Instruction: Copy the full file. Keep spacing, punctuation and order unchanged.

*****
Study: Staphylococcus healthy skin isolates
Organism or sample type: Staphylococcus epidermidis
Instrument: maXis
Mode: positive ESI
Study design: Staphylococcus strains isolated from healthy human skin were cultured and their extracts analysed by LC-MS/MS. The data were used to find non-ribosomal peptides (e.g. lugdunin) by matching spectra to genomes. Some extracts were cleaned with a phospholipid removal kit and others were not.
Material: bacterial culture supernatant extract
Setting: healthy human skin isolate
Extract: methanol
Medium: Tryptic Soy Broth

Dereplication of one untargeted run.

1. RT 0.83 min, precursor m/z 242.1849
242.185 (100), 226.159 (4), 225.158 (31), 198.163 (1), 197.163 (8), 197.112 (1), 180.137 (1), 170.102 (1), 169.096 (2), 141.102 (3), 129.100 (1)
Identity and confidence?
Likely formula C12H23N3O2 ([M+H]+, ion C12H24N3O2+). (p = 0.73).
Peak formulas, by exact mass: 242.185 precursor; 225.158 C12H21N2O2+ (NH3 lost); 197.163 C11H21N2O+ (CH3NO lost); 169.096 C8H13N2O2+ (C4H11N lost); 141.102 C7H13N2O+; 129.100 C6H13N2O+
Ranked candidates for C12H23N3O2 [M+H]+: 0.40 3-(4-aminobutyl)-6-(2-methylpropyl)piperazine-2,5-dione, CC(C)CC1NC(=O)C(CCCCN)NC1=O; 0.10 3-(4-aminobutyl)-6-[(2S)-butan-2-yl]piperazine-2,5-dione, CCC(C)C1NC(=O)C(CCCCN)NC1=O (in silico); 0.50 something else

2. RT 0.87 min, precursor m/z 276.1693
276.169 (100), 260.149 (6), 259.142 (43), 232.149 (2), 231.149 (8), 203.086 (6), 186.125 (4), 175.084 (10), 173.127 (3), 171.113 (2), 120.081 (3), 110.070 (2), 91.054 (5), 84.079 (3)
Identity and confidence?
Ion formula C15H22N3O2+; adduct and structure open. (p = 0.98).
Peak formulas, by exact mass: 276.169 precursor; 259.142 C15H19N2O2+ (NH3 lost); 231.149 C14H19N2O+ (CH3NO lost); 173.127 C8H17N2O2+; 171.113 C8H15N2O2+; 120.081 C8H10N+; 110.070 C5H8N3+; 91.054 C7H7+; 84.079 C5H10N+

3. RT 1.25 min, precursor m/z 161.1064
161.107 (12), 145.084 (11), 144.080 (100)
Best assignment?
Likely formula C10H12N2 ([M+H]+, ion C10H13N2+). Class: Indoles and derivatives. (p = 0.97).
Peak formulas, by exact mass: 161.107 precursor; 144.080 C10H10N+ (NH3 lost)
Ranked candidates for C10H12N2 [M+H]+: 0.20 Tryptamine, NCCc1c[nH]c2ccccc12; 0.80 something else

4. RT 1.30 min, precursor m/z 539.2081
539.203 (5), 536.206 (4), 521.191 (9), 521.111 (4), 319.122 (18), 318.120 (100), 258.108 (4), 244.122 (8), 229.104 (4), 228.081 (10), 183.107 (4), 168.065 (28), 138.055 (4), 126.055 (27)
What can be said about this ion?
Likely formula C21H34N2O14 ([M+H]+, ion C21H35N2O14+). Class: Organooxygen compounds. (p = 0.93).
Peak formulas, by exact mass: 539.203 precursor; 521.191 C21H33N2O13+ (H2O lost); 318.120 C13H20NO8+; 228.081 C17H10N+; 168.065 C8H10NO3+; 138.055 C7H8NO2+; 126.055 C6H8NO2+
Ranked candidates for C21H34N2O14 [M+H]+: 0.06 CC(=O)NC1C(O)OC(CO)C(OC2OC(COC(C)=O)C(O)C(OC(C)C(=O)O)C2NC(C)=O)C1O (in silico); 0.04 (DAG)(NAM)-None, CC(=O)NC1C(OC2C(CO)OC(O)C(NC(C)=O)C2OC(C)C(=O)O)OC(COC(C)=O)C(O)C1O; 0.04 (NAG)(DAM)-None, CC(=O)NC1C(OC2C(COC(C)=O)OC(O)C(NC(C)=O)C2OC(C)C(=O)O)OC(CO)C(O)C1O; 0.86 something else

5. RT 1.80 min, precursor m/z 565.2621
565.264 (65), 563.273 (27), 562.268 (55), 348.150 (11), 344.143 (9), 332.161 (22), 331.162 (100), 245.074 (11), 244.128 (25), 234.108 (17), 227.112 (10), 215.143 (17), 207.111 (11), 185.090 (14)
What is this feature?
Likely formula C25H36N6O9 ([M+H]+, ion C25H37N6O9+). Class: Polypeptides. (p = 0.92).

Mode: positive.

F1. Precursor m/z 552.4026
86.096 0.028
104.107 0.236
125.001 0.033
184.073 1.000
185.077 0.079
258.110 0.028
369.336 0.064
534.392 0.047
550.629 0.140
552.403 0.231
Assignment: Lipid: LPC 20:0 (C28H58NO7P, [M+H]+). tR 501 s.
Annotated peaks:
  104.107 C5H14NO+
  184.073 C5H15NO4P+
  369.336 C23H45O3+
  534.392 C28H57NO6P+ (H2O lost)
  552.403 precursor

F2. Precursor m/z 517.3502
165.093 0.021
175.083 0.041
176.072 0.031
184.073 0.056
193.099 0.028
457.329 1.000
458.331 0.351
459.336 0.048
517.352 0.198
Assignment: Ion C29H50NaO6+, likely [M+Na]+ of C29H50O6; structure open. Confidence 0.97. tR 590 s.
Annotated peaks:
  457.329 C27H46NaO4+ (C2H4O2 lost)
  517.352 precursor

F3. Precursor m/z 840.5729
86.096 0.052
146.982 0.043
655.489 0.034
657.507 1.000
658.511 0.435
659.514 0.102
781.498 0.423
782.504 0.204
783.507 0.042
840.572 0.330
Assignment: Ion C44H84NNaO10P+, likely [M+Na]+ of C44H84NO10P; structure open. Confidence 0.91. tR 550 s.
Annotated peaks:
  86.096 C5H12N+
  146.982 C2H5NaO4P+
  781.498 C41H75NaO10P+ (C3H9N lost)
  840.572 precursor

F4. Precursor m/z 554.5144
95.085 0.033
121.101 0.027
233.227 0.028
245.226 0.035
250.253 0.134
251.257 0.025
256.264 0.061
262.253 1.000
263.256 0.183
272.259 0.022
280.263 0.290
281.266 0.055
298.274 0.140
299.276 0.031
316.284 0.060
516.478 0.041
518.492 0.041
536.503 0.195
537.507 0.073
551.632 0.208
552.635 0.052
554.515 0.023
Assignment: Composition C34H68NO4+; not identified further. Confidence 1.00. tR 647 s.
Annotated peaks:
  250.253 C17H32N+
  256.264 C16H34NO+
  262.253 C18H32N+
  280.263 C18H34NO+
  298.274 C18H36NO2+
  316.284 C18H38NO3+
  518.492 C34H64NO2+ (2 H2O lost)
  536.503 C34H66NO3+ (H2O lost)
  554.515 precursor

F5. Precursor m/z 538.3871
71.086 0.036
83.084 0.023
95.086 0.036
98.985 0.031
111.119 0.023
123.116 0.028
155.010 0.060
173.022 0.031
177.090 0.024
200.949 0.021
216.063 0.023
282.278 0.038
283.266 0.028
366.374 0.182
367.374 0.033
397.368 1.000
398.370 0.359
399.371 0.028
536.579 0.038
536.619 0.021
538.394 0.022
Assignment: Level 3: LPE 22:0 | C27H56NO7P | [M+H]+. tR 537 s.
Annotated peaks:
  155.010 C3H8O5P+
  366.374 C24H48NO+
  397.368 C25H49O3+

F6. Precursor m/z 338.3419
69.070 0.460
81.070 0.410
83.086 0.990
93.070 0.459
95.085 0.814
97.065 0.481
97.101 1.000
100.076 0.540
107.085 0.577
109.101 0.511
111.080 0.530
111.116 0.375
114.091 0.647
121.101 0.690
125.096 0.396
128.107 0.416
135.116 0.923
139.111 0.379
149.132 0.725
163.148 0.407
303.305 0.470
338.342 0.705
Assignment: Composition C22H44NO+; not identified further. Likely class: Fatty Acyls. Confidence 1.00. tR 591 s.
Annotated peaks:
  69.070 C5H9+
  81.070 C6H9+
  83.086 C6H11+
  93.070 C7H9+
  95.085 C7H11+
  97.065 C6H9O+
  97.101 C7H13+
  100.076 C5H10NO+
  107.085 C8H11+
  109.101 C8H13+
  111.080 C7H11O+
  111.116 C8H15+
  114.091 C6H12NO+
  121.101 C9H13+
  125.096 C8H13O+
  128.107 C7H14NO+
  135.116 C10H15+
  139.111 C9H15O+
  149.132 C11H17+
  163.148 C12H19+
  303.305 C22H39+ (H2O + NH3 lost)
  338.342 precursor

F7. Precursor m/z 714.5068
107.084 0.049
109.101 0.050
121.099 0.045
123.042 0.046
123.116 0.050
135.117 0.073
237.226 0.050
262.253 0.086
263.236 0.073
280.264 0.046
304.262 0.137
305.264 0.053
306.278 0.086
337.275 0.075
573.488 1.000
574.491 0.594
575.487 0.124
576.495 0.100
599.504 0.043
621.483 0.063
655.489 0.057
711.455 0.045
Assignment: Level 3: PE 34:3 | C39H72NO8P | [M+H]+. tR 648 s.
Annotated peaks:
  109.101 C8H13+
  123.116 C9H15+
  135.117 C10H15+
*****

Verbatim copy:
Study: Staphylococcus healthy skin isolates
Organism or sample type: Staphylococcus epidermidis
Instrument: maXis
Mode: positive ESI
Study design: Staphylococcus strains isolated from healthy human skin were cultured and their extracts analysed by LC-MS/MS. The data were used to find non-ribosomal peptides (e.g. lugdunin) by matching spectra to genomes. Some extracts were cleaned with a phospholipid removal kit and others were not.
Material: bacterial culture supernatant extract
Setting: healthy human skin isolate
Extract: methanol
Medium: Tryptic Soy Broth

Dereplication of one untargeted run.

1. RT 0.83 min, precursor m/z 242.1849
242.185 (100), 226.159 (4), 225.158 (31), 198.163 (1), 197.163 (8), 197.112 (1), 180.137 (1), 170.102 (1), 169.096 (2), 141.102 (3), 129.100 (1)
Identity and confidence?
Likely formula C12H23N3O2 ([M+H]+, ion C12H24N3O2+). (p = 0.73).
Peak formulas, by exact mass: 242.185 precursor; 225.158 C12H21N2O2+ (NH3 lost); 197.163 C11H21N2O+ (CH3NO lost); 169.096 C8H13N2O2+ (C4H11N lost); 141.102 C7H13N2O+; 129.100 C6H13N2O+
Ranked candidates for C12H23N3O2 [M+H]+: 0.40 3-(4-aminobutyl)-6-(2-methylpropyl)piperazine-2,5-dione, CC(C)CC1NC(=O)C(CCCCN)NC1=O; 0.10 3-(4-aminobutyl)-6-[(2S)-butan-2-yl]piperazine-2,5-dione, CCC(C)C1NC(=O)C(CCCCN)NC1=O (in silico); 0.50 something else

2. RT 0.87 min, precursor m/z 276.1693
276.169 (100), 260.149 (6), 259.142 (43), 232.149 (2), 231.149 (8), 203.086 (6), 186.125 (4), 175.084 (10), 173.127 (3), 171.113 (2), 120.081 (3), 110.070 (2), 91.054 (5), 84.079 (3)
Identity and confidence?
Ion formula C15H22N3O2+; adduct and structure open. (p = 0.98).
Peak formulas, by exact mass: 276.169 precursor; 259.142 C15H19N2O2+ (NH3 lost); 231.149 C14H19N2O+ (CH3NO lost); 173.127 C8H17N2O2+; 171.113 C8H15N2O2+; 120.081 C8H10N+; 110.070 C5H8N3+; 91.054 C7H7+; 84.079 C5H10N+

3. RT 1.25 min, precursor m/z 161.1064
161.107 (12), 145.084 (11), 144.080 (100)
Best assignment?
Likely formula C10H12N2 ([M+H]+, ion C10H13N2+). Class: Indoles and derivatives. (p = 0.97).
Peak formulas, by exact mass: 161.107 precursor; 144.080 C10H10N+ (NH3 lost)
Ranked candidates for C10H12N2 [M+H]+: 0.20 Tryptamine, NCCc1c[nH]c2ccccc12; 0.80 something else

4. RT 1.30 min, precursor m/z 539.2081
539.203 (5), 536.206 (4), 521.191 (9), 521.111 (4), 319.122 (18), 318.120 (100), 258.108 (4), 244.122 (8), 229.104 (4), 228.081 (10), 183.107 (4), 168.065 (28), 138.055 (4), 126.055 (27)
What can be said about this ion?
Likely formula C21H34N2O14 ([M+H]+, ion C21H35N2O14+). Class: Organooxygen compounds. (p = 0.93).
Peak formulas, by exact mass: 539.203 precursor; 521.191 C21H33N2O13+ (H2O lost); 318.120 C13H20NO8+; 228.081 C17H10N+; 168.065 C8H10NO3+; 138.055 C7H8NO2+; 126.055 C6H8NO2+
Ranked candidates for C21H34N2O14 [M+H]+: 0.06 CC(=O)NC1C(O)OC(CO)C(OC2OC(COC(C)=O)C(O)C(OC(C)C(=O)O)C2NC(C)=O)C1O (in silico); 0.04 (DAG)(NAM)-None, CC(=O)NC1C(OC2C(CO)OC(O)C(NC(C)=O)C2OC(C)C(=O)O)OC(COC(C)=O)C(O)C1O; 0.04 (NAG)(DAM)-None, CC(=O)NC1C(OC2C(COC(C)=O)OC(O)C(NC(C)=O)C2OC(C)C(=O)O)OC(CO)C(O)C1O; 0.86 something else

5. RT 1.80 min, precursor m/z 565.2621
565.264 (65), 563.273 (27), 562.268 (55), 348.150 (11), 344.143 (9), 332.161 (22), 331.162 (100), 245.074 (11), 244.128 (25), 234.108 (17), 227.112 (10), 215.143 (17), 207.111 (11), 185.090 (14)
What is this feature?
Likely formula C25H36N6O9 ([M+H]+, ion C25H37N6O9+). Class: Polypeptides. (p = 0.92).

Mode: positive.

F1. Precursor m/z 552.4026
86.096 0.028
104.107 0.236
125.001 0.033
184.073 1.000
185.077 0.079
258.110 0.028
369.336 0.064
534.392 0.047
550.629 0.140
552.403 0.231
Assignment: Lipid: LPC 20:0 (C28H58NO7P, [M+H]+). tR 501 s.
Annotated peaks:
  104.107 C5H14NO+
  184.073 C5H15NO4P+
  369.336 C23H45O3+
  534.392 C28H57NO6P+ (H2O lost)
  552.403 precursor

F2. Precursor m/z 517.3502
165.093 0.021
175.083 0.041
176.072 0.031
184.073 0.056
193.099 0.028
457.329 1.000
458.331 0.351
459.336 0.048
517.352 0.198
Assignment: Ion C29H50NaO6+, likely [M+Na]+ of C29H50O6; structure open. Confidence 0.97. tR 590 s.
Annotated peaks:
  457.329 C27H46NaO4+ (C2H4O2 lost)
  517.352 precursor

F3. Precursor m/z 840.5729
86.096 0.052
146.982 0.043
655.489 0.034
657.507 1.000
658.511 0.435
659.514 0.102
781.498 0.423
782.504 0.204
783.507 0.042
840.572 0.330
Assignment: Ion C44H84NNaO10P+, likely [M+Na]+ of C44H84NO10P; structure open. Confidence 0.91. tR 550 s.
Annotated peaks:
  86.096 C5H12N+
  146.982 C2H5NaO4P+
  781.498 C41H75NaO10P+ (C3H9N lost)
  840.572 precursor

F4. Precursor m/z 554.5144
95.085 0.033
121.101 0.027
233.227 0.028
245.226 0.035
250.253 0.134
251.257 0.025
256.264 0.061
262.253 1.000
263.256 0.183
272.259 0.022
280.263 0.290
281.266 0.055
298.274 0.140
299.276 0.031
316.284 0.060
516.478 0.041
518.492 0.041
536.503 0.195
537.507 0.073
551.632 0.208
552.635 0.052
554.515 0.023
Assignment: Composition C34H68NO4+; not identified further. Confidence 1.00. tR 647 s.
Annotated peaks:
  250.253 C17H32N+
  256.264 C16H34NO+
  262.253 C18H32N+
  280.263 C18H34NO+
  298.274 C18H36NO2+
  316.284 C18H38NO3+
  518.492 C34H64NO2+ (2 H2O lost)
  536.503 C34H66NO3+ (H2O lost)
  554.515 precursor

F5. Precursor m/z 538.3871
71.086 0.036
83.084 0.023
95.086 0.036
98.985 0.031
111.119 0.023
123.116 0.028
155.010 0.060
173.022 0.031
177.090 0.024
200.949 0.021
216.063 0.023
282.278 0.038
283.266 0.028
366.374 0.182
367.374 0.033
397.368 1.000
398.370 0.359
399.371 0.028
536.579 0.038
536.619 0.021
538.394 0.022
Assignment: Level 3: LPE 22:0 | C27H56NO7P | [M+H]+. tR 537 s.
Annotated peaks:
  155.010 C3H8O5P+
  366.374 C24H48NO+
  397.368 C25H49O3+

F6. Precursor m/z 338.3419
69.070 0.460
81.070 0.410
83.086 0.990
93.070 0.459
95.085 0.814
97.065 0.481
97.101 1.000
100.076 0.540
107.085 0.577
109.101 0.511
111.080 0.530
111.116 0.375
114.091 0.647
121.101 0.690
125.096 0.396
128.107 0.416
135.116 0.923
139.111 0.379
149.132 0.725
163.148 0.407
303.305 0.470
338.342 0.705
Assignment: Composition C22H44NO+; not identified further. Likely class: Fatty Acyls. Confidence 1.00. tR 591 s.
Annotated peaks:
  69.070 C5H9+
  81.070 C6H9+
  83.086 C6H11+
  93.070 C7H9+
  95.085 C7H11+
  97.065 C6H9O+
  97.101 C7H13+
  100.076 C5H10NO+
  107.085 C8H11+
  109.101 C8H13+
  111.080 C7H11O+
  111.116 C8H15+
  114.091 C6H12NO+
  121.101 C9H13+
  125.096 C8H13O+
  128.107 C7H14NO+
  135.116 C10H15+
  139.111 C9H15O+
  149.132 C11H17+
  163.148 C12H19+
  303.305 C22H39+ (H2O + NH3 lost)
  338.342 precursor

F7. Precursor m/z 714.5068
107.084 0.049
109.101 0.050
121.099 0.045
123.042 0.046
123.116 0.050
135.117 0.073
237.226 0.050
262.253 0.086
263.236 0.073
280.264 0.046
304.262 0.137
305.264 0.053
306.278 0.086
337.275 0.075
573.488 1.000
574.491 0.594
575.487 0.124
576.495 0.100
599.504 0.043
621.483 0.063
655.489 0.057
711.455 0.045
Assignment: Level 3: PE 34:3 | C39H72NO8P | [M+H]+. tR 648 s.
Annotated peaks:
  109.101 C8H13+
  123.116 C9H15+
  135.117 C10H15+